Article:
We are one week away from the release of the fifteenth studio album from James.
Let’s put that into some sort of perspective before we go any further.
The first of those albums was released in 1986…thirty two years ago.
“Stutter” was a fragile, folky, flirtatious call from the fringes of the indie pop scene.
“Strip Mine” was stronger, slicker…slightly, only slightly.
“Gold Mother” was poppier, perkier, prettier in some ways.
“Seven” was the sound of the heart and the soul of Tim Booth and every lonely, lively, lusty youth in the country.
“Laid” was the sound of Eno, experimentation, ethereal echoes and pop music colliding.
“Wah Wah” was…”Wah Wah”, an album no other band would ever have thought of.
“Whiplash” was the Britpop album that had nothing to do with Britpop.
“Millionaires” was the comedown with the come hither swagger of “Fred Astaire” beckoning the music buying public.
“Pleased to Meet You” was the farewell to arms…or the false ending and dawning of new beginnings.
“Hey Ma” was that cover and evidence of the balls of artists who refused to bow to fake controversy.
“The Night Before” was exactly that.
“The Morning After” was.
“La Petite Mort” was the sound of the resurrection and insurrection.
“The Girl at the End of the World” was nothing but love.
Here comes one-five.
“Living in Extraordinary Times”.
There will be twelve songs on number fifteen.
I am not a real journalist…or even a real person…so I do not qualify for pre-release copies of albums by James.
Here is what we know already.
“Better Than That” is anthemic.
Drums pound so hard that they threaten to throw your heart out of sync.
Guitars throb and pulse deep inside the grooves of the record then worm their way into your soul and do the same thing there.
All the while Tim gives us naked apes, fame on a plate, shows us where we crack and then urges us to live like today is our last day.
“Hank” is not what one would call subtle.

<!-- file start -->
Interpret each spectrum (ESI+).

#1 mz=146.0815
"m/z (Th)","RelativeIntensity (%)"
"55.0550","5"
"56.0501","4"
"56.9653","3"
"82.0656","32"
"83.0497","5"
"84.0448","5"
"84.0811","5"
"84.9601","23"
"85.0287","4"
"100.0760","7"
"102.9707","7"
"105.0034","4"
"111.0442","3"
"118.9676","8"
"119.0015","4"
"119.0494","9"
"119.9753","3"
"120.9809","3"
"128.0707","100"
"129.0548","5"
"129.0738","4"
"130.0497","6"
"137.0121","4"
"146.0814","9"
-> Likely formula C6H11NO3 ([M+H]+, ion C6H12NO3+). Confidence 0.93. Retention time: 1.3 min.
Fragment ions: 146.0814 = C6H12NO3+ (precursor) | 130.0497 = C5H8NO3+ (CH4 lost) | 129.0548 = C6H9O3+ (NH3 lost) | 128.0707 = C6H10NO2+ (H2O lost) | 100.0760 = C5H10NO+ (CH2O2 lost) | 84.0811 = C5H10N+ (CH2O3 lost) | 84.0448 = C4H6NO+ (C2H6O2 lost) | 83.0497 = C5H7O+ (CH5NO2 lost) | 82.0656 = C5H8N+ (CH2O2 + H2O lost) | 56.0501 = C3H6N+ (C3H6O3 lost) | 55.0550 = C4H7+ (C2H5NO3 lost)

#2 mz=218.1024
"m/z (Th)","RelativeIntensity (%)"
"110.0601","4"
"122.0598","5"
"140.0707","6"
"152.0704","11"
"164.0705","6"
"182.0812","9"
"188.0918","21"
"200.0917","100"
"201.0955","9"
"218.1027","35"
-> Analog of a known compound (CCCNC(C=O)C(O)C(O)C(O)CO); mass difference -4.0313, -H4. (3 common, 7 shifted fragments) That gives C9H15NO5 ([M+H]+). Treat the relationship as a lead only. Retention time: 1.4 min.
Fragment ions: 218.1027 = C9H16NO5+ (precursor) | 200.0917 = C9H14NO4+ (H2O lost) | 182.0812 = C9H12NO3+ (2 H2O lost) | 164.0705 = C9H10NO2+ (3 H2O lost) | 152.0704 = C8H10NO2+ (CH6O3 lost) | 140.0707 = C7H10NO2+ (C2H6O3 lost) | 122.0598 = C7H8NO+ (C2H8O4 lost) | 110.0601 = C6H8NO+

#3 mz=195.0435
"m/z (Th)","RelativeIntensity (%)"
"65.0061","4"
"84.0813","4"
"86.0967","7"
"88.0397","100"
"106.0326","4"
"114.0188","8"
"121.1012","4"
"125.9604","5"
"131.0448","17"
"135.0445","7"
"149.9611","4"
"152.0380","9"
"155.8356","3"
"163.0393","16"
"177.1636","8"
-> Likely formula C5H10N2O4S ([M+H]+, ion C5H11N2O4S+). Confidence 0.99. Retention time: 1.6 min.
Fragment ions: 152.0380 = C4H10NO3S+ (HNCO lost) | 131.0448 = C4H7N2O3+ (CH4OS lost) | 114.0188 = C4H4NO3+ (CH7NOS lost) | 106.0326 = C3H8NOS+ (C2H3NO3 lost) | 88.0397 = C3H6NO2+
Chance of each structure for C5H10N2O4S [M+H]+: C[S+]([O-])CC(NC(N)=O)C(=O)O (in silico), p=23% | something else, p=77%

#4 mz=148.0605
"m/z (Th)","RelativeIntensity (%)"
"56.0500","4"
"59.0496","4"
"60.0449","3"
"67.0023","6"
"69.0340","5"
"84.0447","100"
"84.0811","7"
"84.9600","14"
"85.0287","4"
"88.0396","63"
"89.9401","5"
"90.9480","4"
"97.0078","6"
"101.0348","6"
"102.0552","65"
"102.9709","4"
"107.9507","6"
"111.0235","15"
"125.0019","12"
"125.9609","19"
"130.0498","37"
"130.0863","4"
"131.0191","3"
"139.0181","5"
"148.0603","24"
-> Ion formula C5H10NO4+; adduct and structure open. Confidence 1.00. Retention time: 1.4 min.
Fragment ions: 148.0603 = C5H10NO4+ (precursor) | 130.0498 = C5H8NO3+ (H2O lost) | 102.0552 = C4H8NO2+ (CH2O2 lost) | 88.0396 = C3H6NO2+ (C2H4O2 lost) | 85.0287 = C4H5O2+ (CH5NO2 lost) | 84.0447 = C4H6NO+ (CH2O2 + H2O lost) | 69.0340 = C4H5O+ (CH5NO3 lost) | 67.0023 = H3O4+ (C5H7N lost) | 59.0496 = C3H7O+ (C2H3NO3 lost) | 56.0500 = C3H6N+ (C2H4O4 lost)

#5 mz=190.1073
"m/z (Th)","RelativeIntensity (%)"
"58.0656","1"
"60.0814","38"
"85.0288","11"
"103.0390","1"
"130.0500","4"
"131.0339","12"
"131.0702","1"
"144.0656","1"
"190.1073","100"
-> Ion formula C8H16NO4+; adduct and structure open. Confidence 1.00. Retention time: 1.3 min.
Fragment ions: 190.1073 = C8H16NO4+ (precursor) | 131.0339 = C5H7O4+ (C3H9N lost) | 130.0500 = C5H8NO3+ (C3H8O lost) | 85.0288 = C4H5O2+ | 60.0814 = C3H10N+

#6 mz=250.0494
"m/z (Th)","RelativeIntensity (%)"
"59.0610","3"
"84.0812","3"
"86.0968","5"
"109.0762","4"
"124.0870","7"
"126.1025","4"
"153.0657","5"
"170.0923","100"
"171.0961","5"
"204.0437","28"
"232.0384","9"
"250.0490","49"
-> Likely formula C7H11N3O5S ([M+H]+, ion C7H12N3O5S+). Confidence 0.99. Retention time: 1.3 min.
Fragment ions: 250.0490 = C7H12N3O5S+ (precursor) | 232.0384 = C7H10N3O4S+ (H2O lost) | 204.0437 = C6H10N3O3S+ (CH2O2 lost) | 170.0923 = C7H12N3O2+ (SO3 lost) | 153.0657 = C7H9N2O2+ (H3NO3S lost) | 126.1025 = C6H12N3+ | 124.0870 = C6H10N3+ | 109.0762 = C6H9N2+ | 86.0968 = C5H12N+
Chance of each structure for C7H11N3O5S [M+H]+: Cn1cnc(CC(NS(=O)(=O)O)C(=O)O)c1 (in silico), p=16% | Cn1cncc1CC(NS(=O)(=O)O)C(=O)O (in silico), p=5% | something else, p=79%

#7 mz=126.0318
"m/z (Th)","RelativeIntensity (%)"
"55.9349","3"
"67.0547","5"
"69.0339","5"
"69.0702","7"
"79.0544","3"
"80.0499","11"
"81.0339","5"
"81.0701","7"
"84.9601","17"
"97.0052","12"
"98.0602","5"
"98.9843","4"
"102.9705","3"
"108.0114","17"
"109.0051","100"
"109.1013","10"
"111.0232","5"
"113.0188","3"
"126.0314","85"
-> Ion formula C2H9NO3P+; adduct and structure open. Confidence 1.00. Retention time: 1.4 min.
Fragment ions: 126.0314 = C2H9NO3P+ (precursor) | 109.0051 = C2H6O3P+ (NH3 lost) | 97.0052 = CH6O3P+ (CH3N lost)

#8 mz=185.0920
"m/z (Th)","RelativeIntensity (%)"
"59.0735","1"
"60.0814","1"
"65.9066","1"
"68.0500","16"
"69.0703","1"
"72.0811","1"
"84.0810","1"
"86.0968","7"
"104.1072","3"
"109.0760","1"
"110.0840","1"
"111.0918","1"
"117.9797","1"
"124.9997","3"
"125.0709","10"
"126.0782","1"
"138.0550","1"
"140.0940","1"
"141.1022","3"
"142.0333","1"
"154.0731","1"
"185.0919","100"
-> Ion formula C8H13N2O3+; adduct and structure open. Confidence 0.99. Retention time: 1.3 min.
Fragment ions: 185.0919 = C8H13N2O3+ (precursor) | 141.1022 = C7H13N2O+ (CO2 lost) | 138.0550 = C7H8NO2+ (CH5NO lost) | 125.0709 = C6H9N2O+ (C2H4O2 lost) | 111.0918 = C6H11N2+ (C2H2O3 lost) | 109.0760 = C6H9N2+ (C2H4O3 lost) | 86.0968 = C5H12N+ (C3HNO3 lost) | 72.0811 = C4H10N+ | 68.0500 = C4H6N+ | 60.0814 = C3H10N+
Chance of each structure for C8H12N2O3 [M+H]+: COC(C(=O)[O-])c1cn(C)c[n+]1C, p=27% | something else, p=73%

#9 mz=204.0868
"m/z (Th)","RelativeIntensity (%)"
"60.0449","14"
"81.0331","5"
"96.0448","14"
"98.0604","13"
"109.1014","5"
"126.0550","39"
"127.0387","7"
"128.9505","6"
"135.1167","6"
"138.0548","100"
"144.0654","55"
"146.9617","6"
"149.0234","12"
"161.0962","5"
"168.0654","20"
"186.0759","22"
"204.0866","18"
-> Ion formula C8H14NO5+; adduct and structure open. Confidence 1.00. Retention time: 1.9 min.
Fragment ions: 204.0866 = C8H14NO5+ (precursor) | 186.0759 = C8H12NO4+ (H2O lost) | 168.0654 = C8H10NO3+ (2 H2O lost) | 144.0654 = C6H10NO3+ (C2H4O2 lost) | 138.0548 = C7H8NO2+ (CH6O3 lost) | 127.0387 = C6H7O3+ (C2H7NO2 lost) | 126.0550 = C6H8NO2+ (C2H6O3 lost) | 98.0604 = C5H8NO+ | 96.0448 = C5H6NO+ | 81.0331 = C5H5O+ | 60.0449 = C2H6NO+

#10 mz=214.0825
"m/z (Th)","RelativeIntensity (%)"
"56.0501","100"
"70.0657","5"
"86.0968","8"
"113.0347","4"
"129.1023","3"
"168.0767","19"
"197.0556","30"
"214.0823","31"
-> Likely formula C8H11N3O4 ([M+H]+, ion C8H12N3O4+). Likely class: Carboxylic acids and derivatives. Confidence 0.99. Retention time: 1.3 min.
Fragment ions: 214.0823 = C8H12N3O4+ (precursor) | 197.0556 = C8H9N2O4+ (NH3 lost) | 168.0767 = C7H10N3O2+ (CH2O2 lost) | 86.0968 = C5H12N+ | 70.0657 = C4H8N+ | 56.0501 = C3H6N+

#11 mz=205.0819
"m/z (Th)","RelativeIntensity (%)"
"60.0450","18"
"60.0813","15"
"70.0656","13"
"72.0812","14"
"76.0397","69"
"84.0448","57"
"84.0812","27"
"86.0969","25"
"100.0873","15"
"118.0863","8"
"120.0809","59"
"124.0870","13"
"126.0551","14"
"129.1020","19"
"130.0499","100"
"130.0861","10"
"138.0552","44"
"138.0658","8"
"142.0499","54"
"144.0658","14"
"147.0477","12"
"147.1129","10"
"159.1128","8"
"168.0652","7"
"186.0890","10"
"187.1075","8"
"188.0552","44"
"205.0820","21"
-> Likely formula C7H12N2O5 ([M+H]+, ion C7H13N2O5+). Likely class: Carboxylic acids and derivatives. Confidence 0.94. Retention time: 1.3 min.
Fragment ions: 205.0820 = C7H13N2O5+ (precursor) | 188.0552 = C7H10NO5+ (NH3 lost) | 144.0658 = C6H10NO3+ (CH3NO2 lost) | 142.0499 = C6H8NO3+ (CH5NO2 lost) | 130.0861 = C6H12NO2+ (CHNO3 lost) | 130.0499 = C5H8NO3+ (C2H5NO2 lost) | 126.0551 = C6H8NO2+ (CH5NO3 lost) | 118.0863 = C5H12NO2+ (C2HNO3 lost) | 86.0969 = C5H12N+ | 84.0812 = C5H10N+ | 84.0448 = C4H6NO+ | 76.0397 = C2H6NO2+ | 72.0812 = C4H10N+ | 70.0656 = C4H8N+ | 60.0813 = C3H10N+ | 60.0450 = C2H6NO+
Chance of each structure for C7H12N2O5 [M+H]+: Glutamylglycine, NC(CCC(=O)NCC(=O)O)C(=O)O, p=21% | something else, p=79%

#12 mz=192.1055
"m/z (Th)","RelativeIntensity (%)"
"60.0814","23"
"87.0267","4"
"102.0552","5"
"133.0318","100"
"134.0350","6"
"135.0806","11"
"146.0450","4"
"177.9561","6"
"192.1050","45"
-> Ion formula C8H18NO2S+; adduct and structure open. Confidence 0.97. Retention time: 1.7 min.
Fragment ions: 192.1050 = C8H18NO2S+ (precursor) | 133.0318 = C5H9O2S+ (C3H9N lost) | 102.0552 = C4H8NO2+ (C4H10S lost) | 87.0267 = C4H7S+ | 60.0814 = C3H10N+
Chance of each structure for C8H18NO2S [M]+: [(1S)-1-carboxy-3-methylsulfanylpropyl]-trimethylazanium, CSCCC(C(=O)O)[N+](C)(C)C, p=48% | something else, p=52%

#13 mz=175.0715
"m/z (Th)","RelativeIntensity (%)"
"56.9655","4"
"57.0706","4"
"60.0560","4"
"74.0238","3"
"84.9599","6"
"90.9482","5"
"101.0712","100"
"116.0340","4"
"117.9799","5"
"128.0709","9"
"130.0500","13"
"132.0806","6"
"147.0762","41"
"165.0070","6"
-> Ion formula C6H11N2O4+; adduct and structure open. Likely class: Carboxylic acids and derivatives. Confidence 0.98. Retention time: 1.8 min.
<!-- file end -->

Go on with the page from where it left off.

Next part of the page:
It is a roar of righteous indignation, the likes of which was last heard when Jesus chased the money lenders from the Temple…”IN MY FATHER’S HOUSE?” he raged and here Tim delivers an equally irate, furious and ferocious blast at the Trump presidency. Tiny fingers, fascists, voter suppression and hotel showers (nudge-nudge) are all flung in the face of the forty-fifth President of the United States with a cacophonous wall of sound behind it. It’s agit-pop with more pop than one normally associates with that.
“Coming Home (Pt.2)” is the diary of a father far from home and out of touch with the only people who really matter…family. Parents everywhere know that for all the gripes and grumbles about bringing up children that when we are away from them all we really want is to be back with them…to be coming home. Children everywhere know that for all the gripes and grumbles about how they are being brought up by their parents that when they are away from their folks all they really want is to be back with them…for them to be coming home. There is an honesty, a yearning, a sadness that lies at the heart of this song that should bring a tear to the eye of everyone who isn’t already dead who hears it.
“Many Faces” is, if such a thing exists, classic James.
Classic James doesn’t exist.
They are a band who have constantly sought out new sounds, new ideas and new ways of being…James.
What did I mean?
Well…it has a slightly folky beginning which made me think of “Stutter” and “Stripmine”…but then there is electronica which made me think of “The Girl at the End of the World”…then there were choirs and a catchy chorus which made me think of, well, loads of things and loads of moments in this remarkable bands back catalogue.
Maybe that is classic James…things that seem familiar and that are, at the same time, completely unfamiliar.
From fifteen and it’s twelve tracks I have heard four and have managed to write over seven hundred words about them…stand by your beds for a “proper” review in a weeks time.
A “proper” review!
I’m not capable of such a feat…let’s all wait for my improper thoughts on what promises to be, yet another, career high from James.